When it comes to impacted wisdom teeth, preventative treatment is always better then waiting for problems to occur.
You can't predict when impacted wisdom teeth may cause pain, swelling, infection, or irreversible damage to surrounding teeth. You can however, choose to have your impacted wisdom teeth removed in your own time by a surgical specialist, before you begin to experience these problems.
Wisdom teeth that are left to a “wait and see approach” will often be harder to remove and may result in slower and more painful healing. There is also a greater chance of complications from the surgery to remove them, such as permanent injury to the nerves running through the jaw.
Wisdom teeth that look like they will become impacted, should ideally be removed between the ages of 16 and 18. Wisdom teeth at this stage have only partially formed, and the jawbone encasing them is much softer, making them much easier to remove. This in turn makes for a shorter and more comfortable recovery period.
Impacted wisdom teeth that are fully grown are usually buried deep within a person's jaw, with roots that may wrap around major nerves or anatomical structures. Removing such wisdom teeth requires their delicate dissection from around these structures, and ensuring that the surrounding teeth and nerves are not harmed.
Surgically removed wisdom teeth leave behind large areas of empty bone within the jaw, meaning that the jaw is left at increased risk of fracture. A vital aspect of specialist wisdom teeth surgery involves rebuilding the bone in these areas to restore the integrity and strength of the jaws.
Specialist wisdom teeth surgery is about more than just taking out teeth. It exists to maximise your comfort levels after surgery, to minimise your risk of complications, and to return you to your everyday life as quickly as possible. And before impacted wisdom teeth can evolve into the following ...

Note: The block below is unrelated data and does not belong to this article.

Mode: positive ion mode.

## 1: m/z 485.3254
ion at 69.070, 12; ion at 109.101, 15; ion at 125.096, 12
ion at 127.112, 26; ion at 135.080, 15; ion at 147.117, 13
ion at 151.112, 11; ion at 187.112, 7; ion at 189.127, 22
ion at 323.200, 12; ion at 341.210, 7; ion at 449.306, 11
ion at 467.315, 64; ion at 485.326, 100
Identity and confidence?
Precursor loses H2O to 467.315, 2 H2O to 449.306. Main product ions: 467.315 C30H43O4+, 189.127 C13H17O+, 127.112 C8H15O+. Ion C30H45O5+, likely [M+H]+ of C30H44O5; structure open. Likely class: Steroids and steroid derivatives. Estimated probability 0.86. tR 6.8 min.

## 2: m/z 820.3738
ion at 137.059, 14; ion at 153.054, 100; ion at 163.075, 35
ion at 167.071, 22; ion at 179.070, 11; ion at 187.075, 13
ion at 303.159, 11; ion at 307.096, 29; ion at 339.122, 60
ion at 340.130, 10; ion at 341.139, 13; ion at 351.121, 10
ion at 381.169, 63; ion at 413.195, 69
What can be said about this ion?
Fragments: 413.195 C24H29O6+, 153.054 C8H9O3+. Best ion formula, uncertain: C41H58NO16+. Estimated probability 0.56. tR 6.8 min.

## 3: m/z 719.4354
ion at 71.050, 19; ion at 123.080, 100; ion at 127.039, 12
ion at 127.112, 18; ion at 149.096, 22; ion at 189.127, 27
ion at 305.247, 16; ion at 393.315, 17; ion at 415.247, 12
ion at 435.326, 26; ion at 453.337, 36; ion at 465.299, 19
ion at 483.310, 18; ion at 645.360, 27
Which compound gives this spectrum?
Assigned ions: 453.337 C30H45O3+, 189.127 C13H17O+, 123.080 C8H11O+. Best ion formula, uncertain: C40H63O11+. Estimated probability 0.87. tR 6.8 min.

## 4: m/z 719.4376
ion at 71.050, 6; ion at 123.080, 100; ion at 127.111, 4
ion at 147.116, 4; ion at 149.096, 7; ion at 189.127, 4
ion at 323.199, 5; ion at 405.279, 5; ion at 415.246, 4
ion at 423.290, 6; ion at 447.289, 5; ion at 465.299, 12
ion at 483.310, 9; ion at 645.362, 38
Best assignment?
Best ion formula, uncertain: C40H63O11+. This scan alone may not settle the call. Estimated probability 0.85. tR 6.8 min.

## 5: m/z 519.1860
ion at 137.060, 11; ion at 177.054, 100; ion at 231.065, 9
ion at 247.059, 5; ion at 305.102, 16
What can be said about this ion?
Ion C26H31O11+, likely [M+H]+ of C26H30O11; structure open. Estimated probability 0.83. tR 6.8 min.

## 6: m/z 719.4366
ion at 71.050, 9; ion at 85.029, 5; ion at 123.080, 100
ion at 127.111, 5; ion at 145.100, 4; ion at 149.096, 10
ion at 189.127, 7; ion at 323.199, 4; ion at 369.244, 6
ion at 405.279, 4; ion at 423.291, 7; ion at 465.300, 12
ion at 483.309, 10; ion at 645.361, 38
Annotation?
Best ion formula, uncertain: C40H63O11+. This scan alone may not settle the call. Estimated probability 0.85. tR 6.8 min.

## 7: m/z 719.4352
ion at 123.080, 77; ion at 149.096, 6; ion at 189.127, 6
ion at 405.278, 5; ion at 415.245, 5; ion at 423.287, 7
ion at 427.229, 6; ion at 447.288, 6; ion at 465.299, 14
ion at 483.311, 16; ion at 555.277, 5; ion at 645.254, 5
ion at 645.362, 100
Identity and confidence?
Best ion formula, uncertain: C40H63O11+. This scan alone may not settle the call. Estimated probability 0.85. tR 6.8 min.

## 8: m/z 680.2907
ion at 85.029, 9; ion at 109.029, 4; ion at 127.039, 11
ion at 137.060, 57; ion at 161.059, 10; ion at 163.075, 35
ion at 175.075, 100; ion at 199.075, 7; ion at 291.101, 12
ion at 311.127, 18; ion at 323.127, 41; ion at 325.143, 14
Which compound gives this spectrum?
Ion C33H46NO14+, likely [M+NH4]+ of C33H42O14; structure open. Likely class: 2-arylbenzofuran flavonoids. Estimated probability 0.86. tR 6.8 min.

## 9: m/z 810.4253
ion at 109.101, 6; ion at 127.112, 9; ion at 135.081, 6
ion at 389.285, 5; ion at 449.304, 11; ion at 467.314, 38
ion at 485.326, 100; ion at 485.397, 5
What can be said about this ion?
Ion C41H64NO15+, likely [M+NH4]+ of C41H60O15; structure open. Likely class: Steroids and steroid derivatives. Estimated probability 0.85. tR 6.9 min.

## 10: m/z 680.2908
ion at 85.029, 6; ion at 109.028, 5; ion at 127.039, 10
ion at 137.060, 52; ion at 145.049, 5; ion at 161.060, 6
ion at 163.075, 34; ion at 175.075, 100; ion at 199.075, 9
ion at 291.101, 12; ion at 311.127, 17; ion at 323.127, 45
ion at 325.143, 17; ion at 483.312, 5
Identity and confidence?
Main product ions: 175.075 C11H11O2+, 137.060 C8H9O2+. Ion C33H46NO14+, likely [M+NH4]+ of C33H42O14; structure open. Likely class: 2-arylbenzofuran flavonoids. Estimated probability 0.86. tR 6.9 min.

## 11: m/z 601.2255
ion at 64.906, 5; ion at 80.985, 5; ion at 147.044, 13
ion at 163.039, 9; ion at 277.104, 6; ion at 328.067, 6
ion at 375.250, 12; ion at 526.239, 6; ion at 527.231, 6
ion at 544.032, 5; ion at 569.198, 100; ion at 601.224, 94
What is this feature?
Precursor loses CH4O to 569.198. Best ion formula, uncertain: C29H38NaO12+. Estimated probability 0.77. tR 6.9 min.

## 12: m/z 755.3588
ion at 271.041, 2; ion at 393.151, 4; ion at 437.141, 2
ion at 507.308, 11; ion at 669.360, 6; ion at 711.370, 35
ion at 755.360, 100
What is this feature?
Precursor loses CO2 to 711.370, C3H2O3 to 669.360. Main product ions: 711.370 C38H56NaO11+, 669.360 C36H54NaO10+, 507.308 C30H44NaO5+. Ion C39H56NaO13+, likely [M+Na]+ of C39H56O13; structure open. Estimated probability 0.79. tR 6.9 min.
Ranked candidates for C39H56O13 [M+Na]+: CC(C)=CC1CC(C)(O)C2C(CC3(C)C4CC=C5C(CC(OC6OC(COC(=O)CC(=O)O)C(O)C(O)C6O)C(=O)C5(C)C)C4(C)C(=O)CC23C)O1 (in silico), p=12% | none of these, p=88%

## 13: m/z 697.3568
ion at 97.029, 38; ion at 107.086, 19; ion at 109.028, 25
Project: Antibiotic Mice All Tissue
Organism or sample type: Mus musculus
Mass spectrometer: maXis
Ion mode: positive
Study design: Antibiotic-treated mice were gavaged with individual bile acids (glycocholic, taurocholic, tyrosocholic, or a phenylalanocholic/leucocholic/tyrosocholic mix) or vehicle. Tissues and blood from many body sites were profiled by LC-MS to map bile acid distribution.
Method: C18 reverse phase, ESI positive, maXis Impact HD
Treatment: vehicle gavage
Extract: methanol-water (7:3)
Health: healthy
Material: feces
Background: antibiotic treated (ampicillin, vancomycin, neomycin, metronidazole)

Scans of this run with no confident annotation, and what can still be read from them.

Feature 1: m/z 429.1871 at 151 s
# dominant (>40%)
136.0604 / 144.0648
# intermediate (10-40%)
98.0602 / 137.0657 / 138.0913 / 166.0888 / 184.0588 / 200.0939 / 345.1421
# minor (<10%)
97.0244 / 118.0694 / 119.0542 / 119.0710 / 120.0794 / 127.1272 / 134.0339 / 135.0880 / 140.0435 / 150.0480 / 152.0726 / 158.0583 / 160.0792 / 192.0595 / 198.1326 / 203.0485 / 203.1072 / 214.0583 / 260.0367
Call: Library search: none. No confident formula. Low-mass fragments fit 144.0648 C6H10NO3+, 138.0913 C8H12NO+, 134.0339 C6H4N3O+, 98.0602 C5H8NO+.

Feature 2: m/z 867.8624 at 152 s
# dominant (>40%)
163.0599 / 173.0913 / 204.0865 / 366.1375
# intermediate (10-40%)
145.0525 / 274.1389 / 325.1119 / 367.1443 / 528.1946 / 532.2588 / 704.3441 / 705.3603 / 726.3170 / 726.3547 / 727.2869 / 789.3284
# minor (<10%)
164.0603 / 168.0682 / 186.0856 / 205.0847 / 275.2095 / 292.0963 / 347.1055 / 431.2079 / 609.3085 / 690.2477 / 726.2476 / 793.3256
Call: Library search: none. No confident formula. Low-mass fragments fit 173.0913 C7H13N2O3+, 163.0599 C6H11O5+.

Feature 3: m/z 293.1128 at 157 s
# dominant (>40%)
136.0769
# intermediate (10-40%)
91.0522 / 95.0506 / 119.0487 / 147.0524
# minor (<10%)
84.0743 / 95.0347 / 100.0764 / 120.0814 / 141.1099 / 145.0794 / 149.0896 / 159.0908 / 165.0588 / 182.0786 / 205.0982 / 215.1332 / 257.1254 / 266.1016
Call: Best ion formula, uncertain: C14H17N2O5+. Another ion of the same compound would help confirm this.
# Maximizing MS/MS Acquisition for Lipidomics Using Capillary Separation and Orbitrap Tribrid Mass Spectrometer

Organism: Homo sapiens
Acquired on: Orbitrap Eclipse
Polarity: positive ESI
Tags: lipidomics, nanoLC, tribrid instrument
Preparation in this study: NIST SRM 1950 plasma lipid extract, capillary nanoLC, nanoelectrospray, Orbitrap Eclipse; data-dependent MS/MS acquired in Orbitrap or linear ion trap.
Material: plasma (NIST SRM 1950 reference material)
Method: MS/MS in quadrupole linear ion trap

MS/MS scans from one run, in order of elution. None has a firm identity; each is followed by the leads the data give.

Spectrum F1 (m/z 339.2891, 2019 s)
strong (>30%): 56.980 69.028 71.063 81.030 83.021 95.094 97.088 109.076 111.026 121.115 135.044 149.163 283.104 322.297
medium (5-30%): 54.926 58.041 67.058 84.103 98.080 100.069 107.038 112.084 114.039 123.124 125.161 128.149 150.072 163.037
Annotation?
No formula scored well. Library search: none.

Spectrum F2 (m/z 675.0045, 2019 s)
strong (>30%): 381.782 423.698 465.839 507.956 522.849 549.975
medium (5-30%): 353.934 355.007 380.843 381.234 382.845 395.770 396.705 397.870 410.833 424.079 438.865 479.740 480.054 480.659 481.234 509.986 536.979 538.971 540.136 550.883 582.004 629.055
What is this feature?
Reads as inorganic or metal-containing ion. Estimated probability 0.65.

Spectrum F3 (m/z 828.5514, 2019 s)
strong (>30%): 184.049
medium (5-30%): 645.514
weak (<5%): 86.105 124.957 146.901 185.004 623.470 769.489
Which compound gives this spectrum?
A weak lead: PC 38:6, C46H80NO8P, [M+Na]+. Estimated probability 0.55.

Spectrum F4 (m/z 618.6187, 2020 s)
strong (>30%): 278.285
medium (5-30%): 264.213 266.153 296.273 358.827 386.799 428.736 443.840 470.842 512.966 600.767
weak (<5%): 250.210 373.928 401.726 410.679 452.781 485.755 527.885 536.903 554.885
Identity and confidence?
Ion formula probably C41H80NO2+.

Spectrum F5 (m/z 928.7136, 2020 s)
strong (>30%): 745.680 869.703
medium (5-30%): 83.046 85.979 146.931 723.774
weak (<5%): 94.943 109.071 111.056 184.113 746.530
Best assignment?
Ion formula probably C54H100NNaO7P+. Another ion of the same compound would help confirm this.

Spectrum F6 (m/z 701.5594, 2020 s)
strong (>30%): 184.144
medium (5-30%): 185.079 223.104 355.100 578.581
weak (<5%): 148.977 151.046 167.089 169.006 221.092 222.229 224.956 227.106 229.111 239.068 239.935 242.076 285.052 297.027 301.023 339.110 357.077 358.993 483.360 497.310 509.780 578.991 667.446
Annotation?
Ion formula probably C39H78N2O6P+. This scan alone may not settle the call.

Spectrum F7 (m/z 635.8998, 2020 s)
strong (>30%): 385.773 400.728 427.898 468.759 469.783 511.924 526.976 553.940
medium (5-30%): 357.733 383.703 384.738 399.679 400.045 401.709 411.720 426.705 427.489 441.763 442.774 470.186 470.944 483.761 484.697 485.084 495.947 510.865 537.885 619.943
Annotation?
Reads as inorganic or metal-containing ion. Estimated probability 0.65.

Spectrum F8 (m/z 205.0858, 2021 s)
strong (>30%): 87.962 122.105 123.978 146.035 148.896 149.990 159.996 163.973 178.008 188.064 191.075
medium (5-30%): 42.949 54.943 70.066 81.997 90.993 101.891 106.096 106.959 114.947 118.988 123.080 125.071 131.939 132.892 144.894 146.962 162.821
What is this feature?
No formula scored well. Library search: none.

Permanent damage to the surrounding teeth
Impacted wisdom teeth are pushed up so tightly against the molar teeth next to them, that they create a space that is impossible to keep free of bacteria and food debris.
This bacteria and food debris causes chronic inflammation in the areas between these teeth, leading to gum disease and decay that can damage both teeth
The patient in the x-ray above, only began experiencing pain after most of the molar tooth in front had decayed, and ended up needing to have both teeth removed.
Increased risk of fracture to the jaw
Impacted wisdom teeth increase the risk of fracture to the angles of the jaw, which may occur following small knocks during sports or other activities.
Wisdom teeth occupy areas in the jaw that would usually be filled with dense bone. The reduced volume of bone caused by impacted wisdom teeth substantially weakens the jaw.
The early wisdom teeth removal by a surgical specialist, with bone grafting to restore the strength of the jaw, would have greatly minimised the risk of this jaw fracture occurring.
Increased risk of complications
Impacted wisdom teeth that have fully grown are more complicated to remove than wisdom teeth that have only partially formed.
The wisdom teeth in the bottom jaw shown above are completely encased in bone, with roots that have grown down and around the major nerves running through the jaw.
The surgery requires a substantial amount of bone to be removed in order to take these wisdom teeth out safely from around the nerves, with bone grafting to recreate the strength of the jaw.
Impacted wisdom teeth animation